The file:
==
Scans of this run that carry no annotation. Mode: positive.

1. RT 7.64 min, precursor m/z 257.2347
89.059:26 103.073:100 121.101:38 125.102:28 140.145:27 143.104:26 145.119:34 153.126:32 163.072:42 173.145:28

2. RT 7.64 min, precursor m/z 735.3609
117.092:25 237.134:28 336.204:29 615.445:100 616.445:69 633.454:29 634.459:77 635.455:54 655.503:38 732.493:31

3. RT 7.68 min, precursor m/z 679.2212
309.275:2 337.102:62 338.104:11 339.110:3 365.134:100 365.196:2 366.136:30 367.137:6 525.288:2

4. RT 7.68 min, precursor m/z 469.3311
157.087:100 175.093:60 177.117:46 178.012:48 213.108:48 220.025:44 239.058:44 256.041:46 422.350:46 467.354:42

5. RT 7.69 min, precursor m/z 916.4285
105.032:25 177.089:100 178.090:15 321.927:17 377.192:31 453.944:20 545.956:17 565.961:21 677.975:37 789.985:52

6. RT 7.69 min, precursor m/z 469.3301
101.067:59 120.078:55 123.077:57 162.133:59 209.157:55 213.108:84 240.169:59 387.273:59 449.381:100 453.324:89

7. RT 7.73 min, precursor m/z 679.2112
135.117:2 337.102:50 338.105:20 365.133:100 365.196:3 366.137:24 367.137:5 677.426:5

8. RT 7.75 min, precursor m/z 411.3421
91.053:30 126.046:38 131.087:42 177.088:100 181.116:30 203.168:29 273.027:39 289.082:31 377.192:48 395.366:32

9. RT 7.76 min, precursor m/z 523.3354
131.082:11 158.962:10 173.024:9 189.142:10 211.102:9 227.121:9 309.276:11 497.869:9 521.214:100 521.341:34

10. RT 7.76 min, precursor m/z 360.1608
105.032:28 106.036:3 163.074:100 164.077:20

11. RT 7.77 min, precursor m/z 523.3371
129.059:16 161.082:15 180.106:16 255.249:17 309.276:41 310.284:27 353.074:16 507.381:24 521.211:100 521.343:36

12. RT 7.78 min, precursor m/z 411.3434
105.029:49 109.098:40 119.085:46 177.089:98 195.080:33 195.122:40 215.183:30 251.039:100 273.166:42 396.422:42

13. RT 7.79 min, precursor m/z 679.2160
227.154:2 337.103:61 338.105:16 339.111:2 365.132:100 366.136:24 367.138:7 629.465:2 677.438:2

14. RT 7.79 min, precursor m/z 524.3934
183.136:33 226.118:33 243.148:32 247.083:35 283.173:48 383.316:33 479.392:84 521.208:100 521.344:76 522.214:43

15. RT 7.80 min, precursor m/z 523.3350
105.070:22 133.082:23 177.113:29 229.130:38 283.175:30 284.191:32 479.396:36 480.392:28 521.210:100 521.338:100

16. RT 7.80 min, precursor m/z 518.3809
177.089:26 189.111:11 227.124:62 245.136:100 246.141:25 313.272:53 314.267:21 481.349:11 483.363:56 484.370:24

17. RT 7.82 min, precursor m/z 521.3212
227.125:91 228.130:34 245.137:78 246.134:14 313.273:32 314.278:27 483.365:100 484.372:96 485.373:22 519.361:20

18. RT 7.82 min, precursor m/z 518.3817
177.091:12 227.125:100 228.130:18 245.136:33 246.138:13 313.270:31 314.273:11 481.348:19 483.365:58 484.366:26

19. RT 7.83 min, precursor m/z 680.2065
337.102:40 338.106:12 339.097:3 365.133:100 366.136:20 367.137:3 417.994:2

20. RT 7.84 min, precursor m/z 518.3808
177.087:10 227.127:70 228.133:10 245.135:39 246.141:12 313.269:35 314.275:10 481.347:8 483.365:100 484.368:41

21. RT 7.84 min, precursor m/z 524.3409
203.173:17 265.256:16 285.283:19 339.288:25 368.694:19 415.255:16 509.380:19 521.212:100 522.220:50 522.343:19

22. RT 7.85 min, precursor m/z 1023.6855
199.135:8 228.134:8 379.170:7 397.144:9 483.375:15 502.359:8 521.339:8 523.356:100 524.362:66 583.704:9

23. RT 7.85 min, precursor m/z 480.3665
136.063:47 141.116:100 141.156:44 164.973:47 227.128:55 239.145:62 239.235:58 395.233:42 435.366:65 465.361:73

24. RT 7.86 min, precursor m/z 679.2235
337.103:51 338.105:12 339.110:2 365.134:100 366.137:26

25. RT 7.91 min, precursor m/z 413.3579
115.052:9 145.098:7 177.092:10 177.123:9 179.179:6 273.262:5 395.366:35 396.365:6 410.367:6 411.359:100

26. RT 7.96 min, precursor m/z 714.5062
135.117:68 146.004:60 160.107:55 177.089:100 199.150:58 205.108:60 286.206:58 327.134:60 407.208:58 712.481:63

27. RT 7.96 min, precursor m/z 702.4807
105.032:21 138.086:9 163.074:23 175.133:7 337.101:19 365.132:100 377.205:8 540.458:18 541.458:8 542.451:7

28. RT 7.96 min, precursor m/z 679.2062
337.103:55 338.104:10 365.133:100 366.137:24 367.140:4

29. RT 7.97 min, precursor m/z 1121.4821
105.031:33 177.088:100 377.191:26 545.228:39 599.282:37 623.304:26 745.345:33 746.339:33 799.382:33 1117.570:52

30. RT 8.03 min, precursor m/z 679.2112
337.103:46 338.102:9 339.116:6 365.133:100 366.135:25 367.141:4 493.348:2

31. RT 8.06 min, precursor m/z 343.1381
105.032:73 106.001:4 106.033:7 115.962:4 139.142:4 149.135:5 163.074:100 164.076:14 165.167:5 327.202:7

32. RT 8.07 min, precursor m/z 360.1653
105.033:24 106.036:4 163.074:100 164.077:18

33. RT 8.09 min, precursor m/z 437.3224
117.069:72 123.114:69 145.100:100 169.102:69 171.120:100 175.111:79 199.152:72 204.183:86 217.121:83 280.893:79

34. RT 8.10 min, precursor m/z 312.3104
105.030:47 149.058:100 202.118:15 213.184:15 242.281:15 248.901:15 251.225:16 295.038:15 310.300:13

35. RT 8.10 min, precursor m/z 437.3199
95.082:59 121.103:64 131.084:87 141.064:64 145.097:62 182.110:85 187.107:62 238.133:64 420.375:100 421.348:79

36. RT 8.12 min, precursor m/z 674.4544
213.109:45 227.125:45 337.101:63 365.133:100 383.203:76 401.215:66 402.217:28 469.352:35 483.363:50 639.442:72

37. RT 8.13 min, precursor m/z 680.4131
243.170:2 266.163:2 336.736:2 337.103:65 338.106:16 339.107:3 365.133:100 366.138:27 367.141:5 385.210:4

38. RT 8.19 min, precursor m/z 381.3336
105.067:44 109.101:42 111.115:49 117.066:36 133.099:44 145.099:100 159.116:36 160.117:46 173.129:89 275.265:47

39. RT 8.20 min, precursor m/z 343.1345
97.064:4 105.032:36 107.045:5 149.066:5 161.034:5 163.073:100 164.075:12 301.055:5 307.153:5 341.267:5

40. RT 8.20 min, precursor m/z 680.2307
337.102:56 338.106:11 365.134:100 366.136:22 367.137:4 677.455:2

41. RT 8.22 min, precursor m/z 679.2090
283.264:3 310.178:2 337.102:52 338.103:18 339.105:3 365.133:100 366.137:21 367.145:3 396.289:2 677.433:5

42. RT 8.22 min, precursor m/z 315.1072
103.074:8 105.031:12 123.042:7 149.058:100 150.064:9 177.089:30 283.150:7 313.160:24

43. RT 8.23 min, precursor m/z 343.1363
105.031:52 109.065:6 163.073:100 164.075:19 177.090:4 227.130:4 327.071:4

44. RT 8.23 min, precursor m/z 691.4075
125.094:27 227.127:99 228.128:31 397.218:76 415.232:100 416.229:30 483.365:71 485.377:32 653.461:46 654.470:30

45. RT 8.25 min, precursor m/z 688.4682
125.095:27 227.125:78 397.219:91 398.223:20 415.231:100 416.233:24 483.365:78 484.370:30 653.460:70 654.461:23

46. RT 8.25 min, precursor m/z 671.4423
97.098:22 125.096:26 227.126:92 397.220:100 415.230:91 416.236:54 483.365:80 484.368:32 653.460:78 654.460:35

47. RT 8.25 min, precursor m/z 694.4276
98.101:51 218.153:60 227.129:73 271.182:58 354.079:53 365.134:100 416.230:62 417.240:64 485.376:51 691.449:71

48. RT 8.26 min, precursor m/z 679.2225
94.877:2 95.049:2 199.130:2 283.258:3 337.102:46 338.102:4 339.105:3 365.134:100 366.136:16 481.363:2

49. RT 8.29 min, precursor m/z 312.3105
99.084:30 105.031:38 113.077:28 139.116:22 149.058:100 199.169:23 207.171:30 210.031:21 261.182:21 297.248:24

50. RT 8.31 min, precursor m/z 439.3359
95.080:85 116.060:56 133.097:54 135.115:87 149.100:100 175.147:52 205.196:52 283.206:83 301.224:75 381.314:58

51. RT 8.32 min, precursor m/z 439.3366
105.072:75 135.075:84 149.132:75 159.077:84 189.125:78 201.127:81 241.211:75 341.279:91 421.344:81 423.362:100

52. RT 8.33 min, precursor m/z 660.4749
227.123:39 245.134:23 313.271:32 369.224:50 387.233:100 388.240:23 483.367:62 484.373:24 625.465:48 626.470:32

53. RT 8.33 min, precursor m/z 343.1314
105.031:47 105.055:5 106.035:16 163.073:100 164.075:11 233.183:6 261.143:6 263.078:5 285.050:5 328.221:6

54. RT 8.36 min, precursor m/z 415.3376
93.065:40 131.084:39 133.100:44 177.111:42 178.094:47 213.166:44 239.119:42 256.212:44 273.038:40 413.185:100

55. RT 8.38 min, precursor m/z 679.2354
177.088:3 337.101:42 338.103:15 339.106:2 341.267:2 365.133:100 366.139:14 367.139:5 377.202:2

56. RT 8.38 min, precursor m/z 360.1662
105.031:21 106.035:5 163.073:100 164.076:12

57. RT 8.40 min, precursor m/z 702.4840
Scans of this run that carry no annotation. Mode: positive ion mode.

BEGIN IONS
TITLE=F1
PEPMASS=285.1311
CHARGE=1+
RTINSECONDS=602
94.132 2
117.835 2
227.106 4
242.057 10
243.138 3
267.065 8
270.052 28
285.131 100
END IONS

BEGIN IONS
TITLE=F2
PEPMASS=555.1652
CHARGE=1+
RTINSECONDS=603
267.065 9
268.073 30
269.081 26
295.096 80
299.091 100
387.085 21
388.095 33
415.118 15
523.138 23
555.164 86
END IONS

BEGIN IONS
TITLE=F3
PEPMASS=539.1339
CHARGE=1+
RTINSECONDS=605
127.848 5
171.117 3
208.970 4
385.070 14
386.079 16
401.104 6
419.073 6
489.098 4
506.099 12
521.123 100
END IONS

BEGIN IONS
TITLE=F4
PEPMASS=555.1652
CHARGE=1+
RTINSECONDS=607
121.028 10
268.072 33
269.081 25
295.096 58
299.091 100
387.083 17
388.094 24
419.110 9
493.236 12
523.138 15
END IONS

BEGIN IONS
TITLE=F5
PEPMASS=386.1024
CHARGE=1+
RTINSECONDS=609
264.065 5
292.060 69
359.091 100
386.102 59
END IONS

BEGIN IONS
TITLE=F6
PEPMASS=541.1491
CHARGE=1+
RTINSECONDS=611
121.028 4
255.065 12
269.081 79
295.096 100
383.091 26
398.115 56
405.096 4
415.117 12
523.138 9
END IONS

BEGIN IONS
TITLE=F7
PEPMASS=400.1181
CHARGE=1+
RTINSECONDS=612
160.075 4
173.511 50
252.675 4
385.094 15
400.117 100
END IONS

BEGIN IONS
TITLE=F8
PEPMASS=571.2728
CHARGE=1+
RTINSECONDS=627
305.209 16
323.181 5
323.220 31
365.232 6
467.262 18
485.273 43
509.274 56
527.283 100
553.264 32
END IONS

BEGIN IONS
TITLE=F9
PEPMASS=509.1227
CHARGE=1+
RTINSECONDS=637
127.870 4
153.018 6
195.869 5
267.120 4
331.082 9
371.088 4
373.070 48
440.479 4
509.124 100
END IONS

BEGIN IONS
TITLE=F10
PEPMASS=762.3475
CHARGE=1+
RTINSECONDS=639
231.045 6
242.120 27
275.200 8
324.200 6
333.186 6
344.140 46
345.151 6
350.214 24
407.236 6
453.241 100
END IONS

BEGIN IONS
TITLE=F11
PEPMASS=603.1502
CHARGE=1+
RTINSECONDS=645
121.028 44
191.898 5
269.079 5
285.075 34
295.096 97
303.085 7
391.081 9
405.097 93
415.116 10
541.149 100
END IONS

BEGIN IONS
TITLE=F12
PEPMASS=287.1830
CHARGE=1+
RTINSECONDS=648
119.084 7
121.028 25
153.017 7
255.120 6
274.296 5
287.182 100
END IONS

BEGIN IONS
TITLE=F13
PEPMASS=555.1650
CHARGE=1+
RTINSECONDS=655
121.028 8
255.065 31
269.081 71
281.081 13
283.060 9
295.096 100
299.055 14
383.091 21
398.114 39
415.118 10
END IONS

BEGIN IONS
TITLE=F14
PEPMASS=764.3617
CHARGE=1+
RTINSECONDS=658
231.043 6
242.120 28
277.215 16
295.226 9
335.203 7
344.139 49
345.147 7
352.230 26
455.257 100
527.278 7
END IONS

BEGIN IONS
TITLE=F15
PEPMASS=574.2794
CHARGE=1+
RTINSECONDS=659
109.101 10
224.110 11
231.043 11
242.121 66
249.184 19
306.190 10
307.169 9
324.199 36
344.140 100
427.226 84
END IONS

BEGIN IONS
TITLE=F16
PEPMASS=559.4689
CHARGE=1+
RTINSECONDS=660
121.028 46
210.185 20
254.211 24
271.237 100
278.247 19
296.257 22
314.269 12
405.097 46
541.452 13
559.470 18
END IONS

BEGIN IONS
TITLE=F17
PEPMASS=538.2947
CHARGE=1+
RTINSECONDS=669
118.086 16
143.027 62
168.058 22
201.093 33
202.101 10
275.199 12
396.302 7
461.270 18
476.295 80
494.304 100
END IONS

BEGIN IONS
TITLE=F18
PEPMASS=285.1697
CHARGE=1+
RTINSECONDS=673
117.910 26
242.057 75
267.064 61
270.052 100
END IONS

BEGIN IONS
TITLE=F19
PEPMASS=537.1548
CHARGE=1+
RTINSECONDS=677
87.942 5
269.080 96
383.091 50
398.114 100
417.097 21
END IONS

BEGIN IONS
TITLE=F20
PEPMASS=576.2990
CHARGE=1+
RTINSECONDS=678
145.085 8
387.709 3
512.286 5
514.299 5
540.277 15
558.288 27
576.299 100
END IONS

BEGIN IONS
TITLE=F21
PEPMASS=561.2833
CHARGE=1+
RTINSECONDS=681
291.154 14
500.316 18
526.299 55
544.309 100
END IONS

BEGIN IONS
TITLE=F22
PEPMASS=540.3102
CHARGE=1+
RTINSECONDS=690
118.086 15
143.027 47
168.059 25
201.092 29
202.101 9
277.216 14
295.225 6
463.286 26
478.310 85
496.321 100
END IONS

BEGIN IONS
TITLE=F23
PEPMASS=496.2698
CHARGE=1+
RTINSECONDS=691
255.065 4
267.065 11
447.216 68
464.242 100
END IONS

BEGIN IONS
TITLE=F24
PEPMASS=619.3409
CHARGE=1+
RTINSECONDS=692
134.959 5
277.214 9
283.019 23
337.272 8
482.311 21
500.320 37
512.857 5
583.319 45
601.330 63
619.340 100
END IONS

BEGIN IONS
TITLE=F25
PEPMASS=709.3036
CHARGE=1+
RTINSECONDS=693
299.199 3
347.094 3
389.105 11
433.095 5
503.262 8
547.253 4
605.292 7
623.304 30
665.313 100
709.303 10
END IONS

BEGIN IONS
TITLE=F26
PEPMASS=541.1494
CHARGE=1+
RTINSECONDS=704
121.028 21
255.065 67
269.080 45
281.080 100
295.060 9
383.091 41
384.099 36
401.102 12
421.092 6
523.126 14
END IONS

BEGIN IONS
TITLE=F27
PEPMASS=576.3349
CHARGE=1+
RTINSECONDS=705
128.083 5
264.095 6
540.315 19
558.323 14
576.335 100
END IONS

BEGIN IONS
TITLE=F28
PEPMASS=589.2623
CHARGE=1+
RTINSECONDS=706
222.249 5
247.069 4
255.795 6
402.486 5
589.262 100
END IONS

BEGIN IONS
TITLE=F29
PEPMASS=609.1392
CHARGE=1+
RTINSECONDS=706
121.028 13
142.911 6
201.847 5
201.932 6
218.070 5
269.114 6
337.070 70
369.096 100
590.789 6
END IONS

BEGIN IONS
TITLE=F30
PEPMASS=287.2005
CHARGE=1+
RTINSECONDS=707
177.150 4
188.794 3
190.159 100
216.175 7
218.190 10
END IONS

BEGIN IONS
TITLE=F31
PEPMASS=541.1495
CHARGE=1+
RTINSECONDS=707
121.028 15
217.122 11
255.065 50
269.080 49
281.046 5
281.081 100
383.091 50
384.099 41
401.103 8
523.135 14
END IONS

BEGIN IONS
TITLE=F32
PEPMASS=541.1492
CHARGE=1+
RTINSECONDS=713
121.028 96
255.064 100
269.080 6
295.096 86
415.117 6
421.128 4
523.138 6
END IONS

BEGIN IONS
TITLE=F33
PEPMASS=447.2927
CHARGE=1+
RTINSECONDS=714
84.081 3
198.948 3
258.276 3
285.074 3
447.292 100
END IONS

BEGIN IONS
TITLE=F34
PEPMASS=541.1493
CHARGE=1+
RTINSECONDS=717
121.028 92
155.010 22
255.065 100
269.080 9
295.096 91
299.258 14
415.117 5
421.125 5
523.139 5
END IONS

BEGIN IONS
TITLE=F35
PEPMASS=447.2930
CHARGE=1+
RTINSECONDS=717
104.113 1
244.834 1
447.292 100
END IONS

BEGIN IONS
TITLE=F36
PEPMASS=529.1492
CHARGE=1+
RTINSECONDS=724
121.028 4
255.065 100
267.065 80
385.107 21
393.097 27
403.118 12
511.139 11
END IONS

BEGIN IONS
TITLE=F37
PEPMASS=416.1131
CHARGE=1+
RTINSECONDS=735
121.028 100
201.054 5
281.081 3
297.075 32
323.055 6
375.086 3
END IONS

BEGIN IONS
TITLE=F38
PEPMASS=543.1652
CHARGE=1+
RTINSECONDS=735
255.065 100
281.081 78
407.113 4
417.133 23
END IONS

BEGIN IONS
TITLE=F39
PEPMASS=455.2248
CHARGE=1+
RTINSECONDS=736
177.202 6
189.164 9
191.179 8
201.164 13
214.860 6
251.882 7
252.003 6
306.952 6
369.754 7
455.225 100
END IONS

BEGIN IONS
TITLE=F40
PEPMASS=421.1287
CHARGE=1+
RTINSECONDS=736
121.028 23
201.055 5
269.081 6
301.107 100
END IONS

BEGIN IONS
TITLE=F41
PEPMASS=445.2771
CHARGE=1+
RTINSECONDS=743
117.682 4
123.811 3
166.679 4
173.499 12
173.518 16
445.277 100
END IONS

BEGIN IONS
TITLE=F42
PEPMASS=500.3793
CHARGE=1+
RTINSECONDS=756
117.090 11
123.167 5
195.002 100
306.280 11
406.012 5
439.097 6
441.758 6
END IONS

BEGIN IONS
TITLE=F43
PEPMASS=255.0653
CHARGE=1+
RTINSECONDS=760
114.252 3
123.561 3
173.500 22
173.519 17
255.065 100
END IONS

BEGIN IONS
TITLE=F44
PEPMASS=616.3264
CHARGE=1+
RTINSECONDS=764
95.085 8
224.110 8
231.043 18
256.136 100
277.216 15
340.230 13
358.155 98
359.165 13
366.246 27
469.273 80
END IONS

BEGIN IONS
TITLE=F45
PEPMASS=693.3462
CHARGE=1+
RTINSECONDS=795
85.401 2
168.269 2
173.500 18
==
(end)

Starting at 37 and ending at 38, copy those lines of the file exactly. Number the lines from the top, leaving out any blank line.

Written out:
177.091:12 227.125:100 228.130:18 245.136:33 246.138:13 313.270:31 314.273:11 481.348:19 483.365:58 484.366:26

19. RT 7.83 min, precursor m/z 680.2065